Thanks to President Obama, we have all heard of the problems that having a preexisting condition can cause when you are trying to get health insurance. Basically, private insurance companies say that they will not pay for anything related to health problems you had before you purchased their insurance plan (a preexisting condition). For someone like me, who has been afflicted by a genetic disability since birth, this would essentially mean that I could never get health insurance. Fortunately for me though, there are provisions and regulations that are designed to help with this major hurdle for the disabled community. In my case for example, when my parents first started working at John Glenn when I was 5 years old, even though they had a family plan for private health insurance, I was not covered. Before the insurance provider would pick me up and cover expenses related to my disability, I had to go 18 consecutive months without being admitted to the hospital. If I did not make it the full 18 months, the clock would start from zero again whenever I got discharged. Obviously, this was a very tense period for my family.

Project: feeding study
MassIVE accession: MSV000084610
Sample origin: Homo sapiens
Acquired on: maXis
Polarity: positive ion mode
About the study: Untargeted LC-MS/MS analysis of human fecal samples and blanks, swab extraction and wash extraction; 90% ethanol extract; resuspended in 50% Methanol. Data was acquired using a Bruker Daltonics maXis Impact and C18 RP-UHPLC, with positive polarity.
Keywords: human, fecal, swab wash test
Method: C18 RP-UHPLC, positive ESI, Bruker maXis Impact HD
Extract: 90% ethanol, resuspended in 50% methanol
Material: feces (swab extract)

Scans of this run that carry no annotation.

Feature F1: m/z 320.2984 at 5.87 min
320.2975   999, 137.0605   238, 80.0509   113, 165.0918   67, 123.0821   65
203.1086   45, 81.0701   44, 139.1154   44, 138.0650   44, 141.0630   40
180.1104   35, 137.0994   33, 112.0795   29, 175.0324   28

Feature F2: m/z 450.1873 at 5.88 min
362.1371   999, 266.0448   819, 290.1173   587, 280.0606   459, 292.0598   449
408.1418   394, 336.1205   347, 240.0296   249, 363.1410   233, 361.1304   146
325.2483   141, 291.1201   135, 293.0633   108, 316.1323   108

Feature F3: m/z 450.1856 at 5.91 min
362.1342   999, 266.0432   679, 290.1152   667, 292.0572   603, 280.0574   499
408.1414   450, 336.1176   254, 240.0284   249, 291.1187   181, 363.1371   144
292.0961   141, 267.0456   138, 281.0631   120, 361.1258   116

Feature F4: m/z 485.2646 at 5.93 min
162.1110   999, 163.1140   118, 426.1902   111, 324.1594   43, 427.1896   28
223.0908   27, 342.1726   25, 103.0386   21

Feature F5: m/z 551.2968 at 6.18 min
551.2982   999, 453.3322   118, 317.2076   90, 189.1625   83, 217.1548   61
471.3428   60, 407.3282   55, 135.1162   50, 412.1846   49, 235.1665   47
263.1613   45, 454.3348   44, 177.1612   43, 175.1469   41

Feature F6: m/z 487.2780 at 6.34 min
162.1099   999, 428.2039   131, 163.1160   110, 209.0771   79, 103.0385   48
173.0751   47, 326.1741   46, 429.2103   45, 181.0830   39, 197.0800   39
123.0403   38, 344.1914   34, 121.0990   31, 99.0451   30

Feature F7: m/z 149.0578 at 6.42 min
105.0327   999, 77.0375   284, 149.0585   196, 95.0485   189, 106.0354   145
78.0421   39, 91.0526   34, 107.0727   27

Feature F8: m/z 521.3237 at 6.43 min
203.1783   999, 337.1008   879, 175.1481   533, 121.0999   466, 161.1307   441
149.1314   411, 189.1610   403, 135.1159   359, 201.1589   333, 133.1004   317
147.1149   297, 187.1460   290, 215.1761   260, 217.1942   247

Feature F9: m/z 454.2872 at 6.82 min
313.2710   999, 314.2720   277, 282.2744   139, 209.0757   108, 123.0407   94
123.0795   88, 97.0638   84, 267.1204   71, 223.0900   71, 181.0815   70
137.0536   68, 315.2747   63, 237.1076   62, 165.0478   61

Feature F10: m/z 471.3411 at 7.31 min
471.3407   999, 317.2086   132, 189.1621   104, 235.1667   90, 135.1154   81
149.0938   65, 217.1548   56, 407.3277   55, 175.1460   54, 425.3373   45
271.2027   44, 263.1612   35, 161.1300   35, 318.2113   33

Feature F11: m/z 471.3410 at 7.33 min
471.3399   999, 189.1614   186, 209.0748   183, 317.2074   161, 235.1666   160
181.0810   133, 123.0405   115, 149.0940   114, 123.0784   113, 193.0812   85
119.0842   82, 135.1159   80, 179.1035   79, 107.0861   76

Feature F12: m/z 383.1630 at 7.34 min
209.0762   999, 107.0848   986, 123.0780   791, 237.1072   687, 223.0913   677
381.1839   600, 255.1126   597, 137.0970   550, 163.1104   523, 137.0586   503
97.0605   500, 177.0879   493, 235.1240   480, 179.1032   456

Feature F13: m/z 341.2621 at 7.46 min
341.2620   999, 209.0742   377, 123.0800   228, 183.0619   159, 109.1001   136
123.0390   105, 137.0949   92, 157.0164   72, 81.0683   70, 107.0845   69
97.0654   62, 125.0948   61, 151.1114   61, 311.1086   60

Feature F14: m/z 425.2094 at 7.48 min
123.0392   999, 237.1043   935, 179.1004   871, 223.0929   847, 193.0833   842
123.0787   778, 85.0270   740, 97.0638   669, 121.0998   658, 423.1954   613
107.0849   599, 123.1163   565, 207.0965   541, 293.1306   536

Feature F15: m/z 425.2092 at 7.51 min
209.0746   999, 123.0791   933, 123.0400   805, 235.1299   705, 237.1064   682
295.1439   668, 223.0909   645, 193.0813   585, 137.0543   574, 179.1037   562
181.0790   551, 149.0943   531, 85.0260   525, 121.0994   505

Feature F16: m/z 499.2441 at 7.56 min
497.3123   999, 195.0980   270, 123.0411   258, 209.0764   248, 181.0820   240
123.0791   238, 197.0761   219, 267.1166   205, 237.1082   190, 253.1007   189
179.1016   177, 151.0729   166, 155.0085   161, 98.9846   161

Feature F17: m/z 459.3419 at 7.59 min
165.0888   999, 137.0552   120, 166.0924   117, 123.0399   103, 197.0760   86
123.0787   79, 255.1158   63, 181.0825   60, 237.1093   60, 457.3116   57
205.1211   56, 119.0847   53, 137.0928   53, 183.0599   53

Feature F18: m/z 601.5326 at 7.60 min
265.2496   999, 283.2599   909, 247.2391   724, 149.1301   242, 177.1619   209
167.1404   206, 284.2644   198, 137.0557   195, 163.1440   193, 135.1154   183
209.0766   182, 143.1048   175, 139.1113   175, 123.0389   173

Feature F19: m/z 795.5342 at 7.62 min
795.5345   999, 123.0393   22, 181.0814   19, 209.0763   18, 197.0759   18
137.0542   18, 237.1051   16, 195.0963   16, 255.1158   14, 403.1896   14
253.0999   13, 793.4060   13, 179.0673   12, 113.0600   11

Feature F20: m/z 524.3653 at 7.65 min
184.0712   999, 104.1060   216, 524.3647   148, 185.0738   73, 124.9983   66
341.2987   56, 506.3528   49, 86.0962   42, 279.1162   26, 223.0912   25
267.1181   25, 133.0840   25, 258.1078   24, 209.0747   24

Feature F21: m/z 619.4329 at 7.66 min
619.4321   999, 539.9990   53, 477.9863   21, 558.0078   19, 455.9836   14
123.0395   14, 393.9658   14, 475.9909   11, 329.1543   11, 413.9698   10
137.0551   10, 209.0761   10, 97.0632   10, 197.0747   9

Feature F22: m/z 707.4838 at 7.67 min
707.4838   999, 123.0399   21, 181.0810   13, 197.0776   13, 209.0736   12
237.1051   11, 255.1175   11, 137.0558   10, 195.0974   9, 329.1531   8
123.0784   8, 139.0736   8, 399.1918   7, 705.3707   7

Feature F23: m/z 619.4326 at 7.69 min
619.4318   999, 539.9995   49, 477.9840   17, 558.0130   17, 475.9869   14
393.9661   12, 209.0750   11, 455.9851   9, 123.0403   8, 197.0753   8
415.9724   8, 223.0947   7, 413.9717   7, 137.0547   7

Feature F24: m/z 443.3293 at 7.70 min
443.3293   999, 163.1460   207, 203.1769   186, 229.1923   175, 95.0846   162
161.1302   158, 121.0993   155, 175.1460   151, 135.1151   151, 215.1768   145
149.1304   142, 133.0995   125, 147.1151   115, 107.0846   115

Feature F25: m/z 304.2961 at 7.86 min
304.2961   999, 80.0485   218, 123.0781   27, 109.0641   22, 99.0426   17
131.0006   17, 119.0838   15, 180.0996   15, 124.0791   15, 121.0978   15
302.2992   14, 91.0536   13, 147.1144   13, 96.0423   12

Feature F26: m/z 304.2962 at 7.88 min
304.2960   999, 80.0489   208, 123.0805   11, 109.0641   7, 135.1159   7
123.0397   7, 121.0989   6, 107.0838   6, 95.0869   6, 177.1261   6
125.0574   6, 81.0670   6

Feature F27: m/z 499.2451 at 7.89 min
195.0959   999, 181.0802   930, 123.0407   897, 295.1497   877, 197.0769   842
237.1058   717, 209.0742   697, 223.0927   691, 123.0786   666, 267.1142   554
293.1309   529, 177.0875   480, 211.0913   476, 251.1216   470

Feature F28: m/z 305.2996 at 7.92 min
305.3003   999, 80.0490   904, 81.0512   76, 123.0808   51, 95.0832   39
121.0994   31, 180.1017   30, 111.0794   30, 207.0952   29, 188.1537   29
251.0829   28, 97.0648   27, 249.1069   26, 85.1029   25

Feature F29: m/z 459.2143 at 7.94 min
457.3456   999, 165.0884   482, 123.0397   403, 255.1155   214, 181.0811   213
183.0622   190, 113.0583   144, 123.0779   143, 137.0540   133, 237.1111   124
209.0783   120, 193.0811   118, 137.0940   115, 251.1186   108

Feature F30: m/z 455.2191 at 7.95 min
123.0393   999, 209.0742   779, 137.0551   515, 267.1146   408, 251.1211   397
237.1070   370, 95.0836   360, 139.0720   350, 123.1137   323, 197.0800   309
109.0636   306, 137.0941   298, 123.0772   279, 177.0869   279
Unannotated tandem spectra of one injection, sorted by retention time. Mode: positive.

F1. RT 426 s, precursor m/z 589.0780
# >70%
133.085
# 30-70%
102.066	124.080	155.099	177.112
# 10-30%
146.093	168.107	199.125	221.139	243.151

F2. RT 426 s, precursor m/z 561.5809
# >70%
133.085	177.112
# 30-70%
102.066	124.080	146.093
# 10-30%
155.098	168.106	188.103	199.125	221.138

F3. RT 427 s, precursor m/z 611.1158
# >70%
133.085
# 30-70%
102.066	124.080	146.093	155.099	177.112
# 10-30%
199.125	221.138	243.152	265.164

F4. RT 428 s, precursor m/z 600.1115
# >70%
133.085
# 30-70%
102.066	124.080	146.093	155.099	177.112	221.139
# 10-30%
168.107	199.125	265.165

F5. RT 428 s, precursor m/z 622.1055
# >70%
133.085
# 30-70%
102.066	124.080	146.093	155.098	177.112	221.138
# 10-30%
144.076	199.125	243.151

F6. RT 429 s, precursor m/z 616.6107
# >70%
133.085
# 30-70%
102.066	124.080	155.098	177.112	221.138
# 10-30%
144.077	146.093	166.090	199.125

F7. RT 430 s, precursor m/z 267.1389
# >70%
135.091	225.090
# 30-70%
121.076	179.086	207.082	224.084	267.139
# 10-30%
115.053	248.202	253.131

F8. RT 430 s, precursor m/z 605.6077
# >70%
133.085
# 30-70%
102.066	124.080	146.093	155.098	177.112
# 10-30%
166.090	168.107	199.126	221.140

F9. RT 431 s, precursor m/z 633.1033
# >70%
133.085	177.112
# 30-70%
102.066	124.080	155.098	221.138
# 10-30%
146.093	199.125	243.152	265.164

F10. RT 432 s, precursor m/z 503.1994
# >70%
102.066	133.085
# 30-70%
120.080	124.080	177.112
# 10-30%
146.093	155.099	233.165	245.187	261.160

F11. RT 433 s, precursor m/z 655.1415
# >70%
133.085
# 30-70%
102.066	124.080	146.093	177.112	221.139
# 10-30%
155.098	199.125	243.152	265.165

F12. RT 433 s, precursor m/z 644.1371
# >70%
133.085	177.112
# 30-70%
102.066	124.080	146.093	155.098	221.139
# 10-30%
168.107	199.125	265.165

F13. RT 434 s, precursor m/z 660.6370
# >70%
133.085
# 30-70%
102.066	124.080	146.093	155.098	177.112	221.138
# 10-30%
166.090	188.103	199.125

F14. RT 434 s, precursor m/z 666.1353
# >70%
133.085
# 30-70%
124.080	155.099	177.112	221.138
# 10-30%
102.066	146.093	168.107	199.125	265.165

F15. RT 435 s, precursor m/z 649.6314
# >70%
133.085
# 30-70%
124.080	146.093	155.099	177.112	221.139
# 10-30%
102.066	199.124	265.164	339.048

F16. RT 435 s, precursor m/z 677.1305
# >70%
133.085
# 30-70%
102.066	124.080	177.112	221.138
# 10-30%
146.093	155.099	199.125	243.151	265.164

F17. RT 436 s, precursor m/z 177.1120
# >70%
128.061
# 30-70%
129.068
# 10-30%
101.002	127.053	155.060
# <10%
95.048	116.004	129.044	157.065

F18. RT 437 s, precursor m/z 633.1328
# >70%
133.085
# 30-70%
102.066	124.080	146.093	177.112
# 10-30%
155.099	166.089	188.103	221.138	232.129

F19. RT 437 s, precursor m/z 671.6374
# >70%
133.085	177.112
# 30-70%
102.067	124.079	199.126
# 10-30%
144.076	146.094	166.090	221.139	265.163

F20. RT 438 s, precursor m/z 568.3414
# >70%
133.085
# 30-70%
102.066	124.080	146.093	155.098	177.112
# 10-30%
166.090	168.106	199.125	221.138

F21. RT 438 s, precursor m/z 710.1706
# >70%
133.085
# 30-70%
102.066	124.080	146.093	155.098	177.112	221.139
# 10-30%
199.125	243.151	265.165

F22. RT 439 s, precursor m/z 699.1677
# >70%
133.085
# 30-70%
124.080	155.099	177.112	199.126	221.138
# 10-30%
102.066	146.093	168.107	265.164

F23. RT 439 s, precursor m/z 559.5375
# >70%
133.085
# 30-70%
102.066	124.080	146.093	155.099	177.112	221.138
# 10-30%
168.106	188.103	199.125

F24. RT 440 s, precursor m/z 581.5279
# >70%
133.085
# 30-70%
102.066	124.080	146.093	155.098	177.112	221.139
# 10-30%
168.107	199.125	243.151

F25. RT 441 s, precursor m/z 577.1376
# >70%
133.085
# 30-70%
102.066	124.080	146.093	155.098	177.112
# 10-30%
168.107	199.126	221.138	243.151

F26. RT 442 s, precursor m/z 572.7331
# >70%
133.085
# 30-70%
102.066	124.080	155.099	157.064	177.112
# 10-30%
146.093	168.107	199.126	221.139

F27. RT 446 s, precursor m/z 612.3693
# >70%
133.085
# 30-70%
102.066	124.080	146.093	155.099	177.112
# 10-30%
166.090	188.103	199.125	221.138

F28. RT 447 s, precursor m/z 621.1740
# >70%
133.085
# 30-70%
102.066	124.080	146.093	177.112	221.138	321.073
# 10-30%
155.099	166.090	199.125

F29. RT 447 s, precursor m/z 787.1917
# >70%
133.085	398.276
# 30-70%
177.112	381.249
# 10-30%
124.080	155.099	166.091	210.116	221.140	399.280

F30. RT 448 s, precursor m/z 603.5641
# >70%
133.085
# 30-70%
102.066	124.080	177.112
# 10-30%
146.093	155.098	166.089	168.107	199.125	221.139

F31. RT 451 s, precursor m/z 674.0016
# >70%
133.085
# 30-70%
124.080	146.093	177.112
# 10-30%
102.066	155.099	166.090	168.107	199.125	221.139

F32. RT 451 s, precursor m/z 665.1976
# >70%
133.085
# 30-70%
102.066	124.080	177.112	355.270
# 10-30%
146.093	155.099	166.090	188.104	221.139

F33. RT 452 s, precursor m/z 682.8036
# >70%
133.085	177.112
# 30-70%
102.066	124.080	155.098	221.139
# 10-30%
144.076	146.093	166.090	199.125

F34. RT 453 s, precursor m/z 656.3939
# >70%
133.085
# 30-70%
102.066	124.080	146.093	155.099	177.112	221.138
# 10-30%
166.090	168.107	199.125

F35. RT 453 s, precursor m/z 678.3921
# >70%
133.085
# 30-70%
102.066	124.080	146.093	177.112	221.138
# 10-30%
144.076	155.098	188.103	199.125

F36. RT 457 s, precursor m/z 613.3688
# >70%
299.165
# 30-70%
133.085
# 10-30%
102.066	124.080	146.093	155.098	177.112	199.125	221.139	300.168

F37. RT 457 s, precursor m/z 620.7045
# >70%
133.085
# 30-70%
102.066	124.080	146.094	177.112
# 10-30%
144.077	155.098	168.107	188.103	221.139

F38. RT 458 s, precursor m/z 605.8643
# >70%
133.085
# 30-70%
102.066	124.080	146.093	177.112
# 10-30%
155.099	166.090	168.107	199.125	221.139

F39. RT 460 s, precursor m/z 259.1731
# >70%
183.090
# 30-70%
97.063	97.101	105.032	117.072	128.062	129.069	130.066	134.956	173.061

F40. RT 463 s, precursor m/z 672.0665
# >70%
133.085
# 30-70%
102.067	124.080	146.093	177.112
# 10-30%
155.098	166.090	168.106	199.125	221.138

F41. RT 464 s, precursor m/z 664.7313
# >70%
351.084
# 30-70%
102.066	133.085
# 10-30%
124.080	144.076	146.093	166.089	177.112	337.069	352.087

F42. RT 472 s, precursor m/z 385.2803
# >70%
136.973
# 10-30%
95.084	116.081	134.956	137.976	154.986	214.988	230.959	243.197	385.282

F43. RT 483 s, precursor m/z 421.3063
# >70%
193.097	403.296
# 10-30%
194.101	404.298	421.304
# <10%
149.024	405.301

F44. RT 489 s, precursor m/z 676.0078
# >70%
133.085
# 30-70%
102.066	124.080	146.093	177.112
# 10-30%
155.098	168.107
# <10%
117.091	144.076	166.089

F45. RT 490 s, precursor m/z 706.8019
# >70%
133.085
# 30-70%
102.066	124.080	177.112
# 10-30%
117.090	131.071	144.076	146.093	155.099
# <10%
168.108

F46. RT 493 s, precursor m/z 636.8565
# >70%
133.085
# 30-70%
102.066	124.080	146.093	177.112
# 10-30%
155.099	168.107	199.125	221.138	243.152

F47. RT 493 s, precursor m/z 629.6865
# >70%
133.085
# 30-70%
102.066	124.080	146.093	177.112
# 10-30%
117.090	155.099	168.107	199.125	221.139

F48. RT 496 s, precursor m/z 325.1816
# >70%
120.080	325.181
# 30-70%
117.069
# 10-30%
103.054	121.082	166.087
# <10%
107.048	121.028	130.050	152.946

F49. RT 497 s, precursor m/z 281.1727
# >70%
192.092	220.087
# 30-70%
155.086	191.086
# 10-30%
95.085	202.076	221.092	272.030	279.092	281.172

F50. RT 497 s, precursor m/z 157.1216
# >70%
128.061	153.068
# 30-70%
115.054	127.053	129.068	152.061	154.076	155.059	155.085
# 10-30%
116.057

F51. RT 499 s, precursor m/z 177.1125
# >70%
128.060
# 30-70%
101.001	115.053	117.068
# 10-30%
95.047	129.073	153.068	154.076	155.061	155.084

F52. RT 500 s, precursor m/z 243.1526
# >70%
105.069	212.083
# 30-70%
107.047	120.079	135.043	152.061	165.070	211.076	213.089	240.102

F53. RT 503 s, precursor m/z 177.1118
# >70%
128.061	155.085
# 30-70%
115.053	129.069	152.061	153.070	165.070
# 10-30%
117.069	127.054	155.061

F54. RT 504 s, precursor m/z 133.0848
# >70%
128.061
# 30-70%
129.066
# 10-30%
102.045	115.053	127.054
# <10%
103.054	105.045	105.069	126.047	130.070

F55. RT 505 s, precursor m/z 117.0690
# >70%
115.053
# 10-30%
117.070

Thankfully, I was able to make it the full year and a half on my first try, but it was still definitely a very stressful and trying time. Not only was there the mental stress of seeing whether I would stay healthy long enough to gain coverage on our family plan, but there was also a large financial strain during this period. Since a stay in the hospital costs thousands of dollars, and with my health being so fragile and unpredictable, we had to purchase COBRA insurance during this period in case I would get sick. The Consolidated Omnibus Budget Reconciliation Act of 1985 (COBRA) requires employers to provide access to health insurance coverage for a period of time after employees switch jobs or are laid off. This sounds great in theory (and it has its uses), but since employers do not have to subsidize the insurance premiums under COBRA, the insurance is very expensive. This meant that on top of paying the premium for our family insurance coverage, we also had to pay the much larger monthly premium for my COBRA insurance each month. While everything worked out for us in the long run, this was a significant hurdle that could have had a huge impact on my life. Hopefully, with the progress that has been made in regards to preexisting conditions through “Obamacare,” this enormous obstacle will not be an issue for the next generation of disabled individuals.